The worst managed issue between Cuba and the United States during Obama and Raul Castro’s first terms has been the detention of USAID subcontractor Alan Gross, who has been imprisoned in a Cuban military hospital since December 3, 2009. Shirking the first requirement of pragmatism, namely “facing the facts,” the Obama Administration has created its own fictional narrative that contradict even its own documents now available to the public.
Gross is an American international development expert who entered Cuba as a non registered foreign agent. As a USAID subcontractor, his mission was to create a wireless Internet satellite network based on Jewish community centers that would circumvent Cuban government detection. The USAID program was approved under section 109 of the Helms-Burton Act, a law committed to regime change in Cuba.
One would have to go back to John Quincy Adams, who served in the U.S. diplomatic service from the age of 17, to find a predecessor better pedigreed than John Kerry to lead the U.S. State Department. The son of a diplomat, Kerry is a war veteran, senior senator, and the chairman of the Senate Foreign Relations Committee.
Few experiences have had greater influence on Kerry’s foreign policy views than his decades-long relationship with Vietnam, where Kerry served as a swift boat captain during the Vietnam War.
Kerry’s experience in Vietnam, where visceral ideological attitudes prevailed over rational analysis, prompted the future senator to advocate for a more realistic course for U.S. policy. A decorated veteran, John Kerry became a spokesman for veterans against the war. He learned that to promote U.S. values and interests requires awareness of the relative nature of power and the force of nationalism in the post-colonial world.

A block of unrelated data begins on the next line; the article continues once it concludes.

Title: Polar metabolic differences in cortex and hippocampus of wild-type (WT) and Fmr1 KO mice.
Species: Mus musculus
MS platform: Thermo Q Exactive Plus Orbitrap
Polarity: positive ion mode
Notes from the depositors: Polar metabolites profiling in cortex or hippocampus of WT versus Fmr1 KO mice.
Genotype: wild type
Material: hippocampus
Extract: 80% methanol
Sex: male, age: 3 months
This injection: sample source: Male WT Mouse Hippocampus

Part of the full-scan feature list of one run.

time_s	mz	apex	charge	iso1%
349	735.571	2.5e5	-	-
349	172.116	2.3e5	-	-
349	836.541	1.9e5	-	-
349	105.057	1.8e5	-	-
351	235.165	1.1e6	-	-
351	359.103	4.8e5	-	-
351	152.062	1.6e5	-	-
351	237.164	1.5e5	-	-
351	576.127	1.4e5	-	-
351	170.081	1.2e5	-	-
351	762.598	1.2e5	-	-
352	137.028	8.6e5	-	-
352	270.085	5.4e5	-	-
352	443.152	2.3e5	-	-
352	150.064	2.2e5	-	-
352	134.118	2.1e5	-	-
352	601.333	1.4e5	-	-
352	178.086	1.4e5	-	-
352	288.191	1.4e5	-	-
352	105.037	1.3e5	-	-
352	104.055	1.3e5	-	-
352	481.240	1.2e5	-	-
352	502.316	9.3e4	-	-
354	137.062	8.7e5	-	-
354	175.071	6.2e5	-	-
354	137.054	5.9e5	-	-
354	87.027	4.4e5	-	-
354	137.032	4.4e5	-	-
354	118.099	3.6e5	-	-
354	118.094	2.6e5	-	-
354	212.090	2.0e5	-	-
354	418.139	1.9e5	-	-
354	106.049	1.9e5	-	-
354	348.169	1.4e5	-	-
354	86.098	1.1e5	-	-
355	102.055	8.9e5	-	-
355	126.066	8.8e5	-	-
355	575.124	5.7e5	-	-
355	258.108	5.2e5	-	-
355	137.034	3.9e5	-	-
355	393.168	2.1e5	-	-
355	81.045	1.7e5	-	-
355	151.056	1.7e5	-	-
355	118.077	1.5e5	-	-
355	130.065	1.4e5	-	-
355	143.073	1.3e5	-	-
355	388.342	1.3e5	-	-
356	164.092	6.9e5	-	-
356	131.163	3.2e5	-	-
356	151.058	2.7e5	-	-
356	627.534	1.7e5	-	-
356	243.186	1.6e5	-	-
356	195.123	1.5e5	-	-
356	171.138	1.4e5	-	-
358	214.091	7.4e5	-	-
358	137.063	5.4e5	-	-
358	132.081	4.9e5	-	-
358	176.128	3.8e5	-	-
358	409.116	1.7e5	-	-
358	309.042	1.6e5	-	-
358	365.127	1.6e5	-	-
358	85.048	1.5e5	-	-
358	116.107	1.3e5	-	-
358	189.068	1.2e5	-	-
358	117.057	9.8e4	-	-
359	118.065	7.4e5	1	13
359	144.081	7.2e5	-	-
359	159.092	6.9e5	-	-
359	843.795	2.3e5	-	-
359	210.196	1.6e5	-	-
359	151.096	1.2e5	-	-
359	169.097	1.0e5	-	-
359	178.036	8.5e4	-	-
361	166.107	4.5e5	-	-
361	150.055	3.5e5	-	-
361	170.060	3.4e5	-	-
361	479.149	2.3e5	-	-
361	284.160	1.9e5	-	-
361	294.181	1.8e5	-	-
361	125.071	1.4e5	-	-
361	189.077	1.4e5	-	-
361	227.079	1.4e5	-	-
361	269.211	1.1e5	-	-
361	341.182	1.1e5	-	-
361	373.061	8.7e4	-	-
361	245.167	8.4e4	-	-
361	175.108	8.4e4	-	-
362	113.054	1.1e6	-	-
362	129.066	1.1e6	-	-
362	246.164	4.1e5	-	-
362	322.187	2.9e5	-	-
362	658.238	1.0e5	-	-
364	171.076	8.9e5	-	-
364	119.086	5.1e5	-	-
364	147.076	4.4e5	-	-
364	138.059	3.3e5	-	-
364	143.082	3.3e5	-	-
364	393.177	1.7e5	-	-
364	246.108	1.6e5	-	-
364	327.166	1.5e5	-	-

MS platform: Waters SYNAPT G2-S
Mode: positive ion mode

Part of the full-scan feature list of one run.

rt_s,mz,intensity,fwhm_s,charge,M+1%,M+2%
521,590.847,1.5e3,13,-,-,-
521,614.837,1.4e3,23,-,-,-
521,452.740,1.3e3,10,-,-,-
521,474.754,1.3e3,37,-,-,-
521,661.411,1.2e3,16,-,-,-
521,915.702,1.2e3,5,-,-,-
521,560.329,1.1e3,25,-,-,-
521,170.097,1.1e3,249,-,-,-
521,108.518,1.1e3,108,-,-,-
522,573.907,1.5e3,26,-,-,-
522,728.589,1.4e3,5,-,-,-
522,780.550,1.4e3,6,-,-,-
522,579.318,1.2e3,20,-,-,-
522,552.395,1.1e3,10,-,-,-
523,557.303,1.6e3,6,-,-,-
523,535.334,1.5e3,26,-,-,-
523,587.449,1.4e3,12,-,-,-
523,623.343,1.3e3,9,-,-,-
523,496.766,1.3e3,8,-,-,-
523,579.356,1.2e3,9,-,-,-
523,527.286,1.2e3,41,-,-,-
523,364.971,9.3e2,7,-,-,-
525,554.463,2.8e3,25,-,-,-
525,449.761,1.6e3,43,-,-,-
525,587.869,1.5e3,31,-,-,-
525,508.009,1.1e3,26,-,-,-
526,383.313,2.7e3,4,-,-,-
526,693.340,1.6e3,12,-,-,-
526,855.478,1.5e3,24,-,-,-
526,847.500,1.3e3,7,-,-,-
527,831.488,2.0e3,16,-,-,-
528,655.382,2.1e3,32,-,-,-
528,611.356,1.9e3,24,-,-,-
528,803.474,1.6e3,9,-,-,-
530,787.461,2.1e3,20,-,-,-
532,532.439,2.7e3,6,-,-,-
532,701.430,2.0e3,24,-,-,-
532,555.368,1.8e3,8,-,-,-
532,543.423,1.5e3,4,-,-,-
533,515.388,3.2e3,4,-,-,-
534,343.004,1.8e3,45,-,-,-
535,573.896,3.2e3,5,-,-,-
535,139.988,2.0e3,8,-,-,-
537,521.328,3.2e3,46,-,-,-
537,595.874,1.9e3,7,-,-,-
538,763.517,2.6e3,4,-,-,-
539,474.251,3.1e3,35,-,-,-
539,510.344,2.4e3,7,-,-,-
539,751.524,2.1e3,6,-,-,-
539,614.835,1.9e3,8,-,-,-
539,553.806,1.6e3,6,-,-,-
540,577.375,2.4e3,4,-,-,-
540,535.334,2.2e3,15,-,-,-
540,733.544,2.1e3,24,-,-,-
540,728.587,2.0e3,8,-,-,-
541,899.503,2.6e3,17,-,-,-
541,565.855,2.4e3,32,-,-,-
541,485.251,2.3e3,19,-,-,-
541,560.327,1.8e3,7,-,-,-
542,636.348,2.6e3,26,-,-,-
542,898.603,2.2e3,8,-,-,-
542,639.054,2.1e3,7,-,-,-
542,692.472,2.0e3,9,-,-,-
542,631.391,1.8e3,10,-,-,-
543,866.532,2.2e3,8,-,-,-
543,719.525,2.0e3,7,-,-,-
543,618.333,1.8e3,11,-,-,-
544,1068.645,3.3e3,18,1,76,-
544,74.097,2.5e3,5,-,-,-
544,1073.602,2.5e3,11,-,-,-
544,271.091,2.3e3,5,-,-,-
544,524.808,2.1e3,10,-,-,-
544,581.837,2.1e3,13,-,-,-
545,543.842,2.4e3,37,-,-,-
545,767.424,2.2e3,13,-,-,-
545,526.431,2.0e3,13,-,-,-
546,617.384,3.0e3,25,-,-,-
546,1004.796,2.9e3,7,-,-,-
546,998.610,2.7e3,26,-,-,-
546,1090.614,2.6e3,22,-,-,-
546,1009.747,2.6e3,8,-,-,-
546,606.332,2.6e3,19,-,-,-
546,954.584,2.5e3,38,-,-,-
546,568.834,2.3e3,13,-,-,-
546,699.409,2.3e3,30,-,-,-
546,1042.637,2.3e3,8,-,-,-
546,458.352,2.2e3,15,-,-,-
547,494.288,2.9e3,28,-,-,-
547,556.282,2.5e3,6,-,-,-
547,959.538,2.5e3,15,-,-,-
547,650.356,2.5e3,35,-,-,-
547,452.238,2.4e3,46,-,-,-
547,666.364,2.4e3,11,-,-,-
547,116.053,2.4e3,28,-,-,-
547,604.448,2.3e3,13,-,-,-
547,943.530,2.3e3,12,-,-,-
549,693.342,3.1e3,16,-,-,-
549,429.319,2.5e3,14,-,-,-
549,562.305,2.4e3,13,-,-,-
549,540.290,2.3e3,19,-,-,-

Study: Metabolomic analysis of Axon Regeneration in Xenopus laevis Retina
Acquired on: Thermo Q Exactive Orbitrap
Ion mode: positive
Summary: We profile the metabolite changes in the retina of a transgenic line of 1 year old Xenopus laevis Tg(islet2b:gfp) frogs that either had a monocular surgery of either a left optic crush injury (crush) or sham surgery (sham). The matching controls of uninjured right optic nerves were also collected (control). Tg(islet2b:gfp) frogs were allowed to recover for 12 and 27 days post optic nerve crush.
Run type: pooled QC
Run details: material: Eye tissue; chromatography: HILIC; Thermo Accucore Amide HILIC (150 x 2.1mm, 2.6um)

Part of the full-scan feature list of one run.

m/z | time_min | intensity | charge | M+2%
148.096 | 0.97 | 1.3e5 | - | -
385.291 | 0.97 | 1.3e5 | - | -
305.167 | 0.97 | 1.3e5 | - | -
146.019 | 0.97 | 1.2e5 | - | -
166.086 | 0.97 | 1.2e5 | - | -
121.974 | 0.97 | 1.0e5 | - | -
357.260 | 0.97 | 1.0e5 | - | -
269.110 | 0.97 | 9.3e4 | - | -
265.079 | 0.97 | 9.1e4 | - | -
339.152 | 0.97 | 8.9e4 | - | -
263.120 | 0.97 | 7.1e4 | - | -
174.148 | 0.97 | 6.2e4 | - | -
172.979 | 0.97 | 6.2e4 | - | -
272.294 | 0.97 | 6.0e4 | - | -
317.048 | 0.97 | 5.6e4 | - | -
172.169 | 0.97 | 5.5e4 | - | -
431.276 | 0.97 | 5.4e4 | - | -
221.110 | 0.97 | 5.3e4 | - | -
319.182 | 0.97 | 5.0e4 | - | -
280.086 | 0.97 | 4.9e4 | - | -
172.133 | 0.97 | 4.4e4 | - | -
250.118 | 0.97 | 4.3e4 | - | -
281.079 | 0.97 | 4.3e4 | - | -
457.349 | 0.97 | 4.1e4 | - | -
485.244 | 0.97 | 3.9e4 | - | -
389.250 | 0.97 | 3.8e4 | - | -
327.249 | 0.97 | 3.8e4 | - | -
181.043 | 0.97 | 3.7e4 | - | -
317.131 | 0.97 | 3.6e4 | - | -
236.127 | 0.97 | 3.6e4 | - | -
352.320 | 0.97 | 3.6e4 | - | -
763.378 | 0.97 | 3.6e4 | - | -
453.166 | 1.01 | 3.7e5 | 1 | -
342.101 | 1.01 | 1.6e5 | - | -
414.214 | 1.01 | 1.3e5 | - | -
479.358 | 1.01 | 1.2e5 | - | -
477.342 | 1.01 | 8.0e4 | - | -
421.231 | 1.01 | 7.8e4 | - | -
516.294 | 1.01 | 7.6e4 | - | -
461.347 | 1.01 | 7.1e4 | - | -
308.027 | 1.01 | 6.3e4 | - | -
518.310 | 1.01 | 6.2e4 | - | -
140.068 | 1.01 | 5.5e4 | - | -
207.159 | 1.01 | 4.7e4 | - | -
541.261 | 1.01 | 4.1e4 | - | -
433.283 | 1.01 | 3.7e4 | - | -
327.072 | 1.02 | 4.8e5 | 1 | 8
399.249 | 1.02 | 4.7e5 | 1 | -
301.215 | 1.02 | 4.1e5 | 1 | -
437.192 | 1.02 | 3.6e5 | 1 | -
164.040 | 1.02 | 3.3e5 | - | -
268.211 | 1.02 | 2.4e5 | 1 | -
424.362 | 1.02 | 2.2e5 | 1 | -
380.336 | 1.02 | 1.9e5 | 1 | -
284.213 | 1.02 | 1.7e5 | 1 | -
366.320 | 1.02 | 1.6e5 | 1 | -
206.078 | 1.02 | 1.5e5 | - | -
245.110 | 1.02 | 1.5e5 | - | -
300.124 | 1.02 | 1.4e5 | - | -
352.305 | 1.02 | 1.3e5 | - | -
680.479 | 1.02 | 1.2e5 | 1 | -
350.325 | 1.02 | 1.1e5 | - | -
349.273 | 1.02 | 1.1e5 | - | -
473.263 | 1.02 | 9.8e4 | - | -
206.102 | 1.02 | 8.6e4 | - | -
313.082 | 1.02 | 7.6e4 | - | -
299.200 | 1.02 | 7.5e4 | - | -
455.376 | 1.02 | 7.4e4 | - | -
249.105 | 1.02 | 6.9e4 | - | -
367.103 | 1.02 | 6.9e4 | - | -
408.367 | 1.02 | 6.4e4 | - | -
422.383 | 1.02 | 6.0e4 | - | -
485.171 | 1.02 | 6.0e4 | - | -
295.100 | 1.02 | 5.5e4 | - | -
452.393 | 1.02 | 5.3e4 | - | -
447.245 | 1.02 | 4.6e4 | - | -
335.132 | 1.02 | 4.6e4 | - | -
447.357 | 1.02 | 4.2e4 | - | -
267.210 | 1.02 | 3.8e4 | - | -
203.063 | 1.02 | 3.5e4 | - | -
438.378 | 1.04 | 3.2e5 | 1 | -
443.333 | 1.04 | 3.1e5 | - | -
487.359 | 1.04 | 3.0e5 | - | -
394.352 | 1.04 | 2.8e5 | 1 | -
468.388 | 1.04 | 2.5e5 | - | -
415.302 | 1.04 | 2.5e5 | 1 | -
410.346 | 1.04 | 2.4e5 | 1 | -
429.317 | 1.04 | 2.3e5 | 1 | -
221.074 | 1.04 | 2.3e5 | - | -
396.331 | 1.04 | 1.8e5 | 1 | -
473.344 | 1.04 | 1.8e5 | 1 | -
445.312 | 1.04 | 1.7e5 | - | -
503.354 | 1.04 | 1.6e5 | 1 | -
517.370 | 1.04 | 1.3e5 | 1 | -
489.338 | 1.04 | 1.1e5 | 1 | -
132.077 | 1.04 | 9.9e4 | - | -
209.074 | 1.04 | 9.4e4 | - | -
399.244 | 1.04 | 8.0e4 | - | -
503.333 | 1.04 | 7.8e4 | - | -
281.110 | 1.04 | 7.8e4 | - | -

Mauricio Claver-Carone hosts a satellite radio program by the name “From Washington al Mundo” covering international affairs. But don’t expect any diplomacy there. The program is merely his platform from which to insult the American foreign policy establishment. For example, in his August 6 show, Claver targeted Vali Nasr, the Dean of the School of Advanced Studies of Johns Hopkins University and a leading expert on the Middle East, calling him “a useful idiot” or an agent of Teheran for not advocating a regime change policy and promoting negotiations with Iran. Mr. Claver and his guest Shahriar Etminani agreed that the nuclear issue is mere “noise”.
In another episode, Claver denounced Washington’s engagement with Beijing. On April 17, Claver hosted Thadeus McCotter or “the smartest member of Congress” by Claver's reckoning. The host and the guest shared their belief that as long as the Communist Party is in power, China remains the same. The United States should apply a Cold War policy to China because the war has never ended. According to Claver’s logic, the 40- year Nixon-Kissinger model of “unconditional” and “nonchalant” engagement with China is a case of “myopia”. It should be replaced by a “confrontational” approach. After Tiananmen Square, the United States should have applied to China a policy similar to our fifty year failure against Cuba: the embargo.
Meeting dissidents should not be a litmus test for Pope Benedict XVI’s visit to Cuba (A response to the March 19 Washington Post Editorial).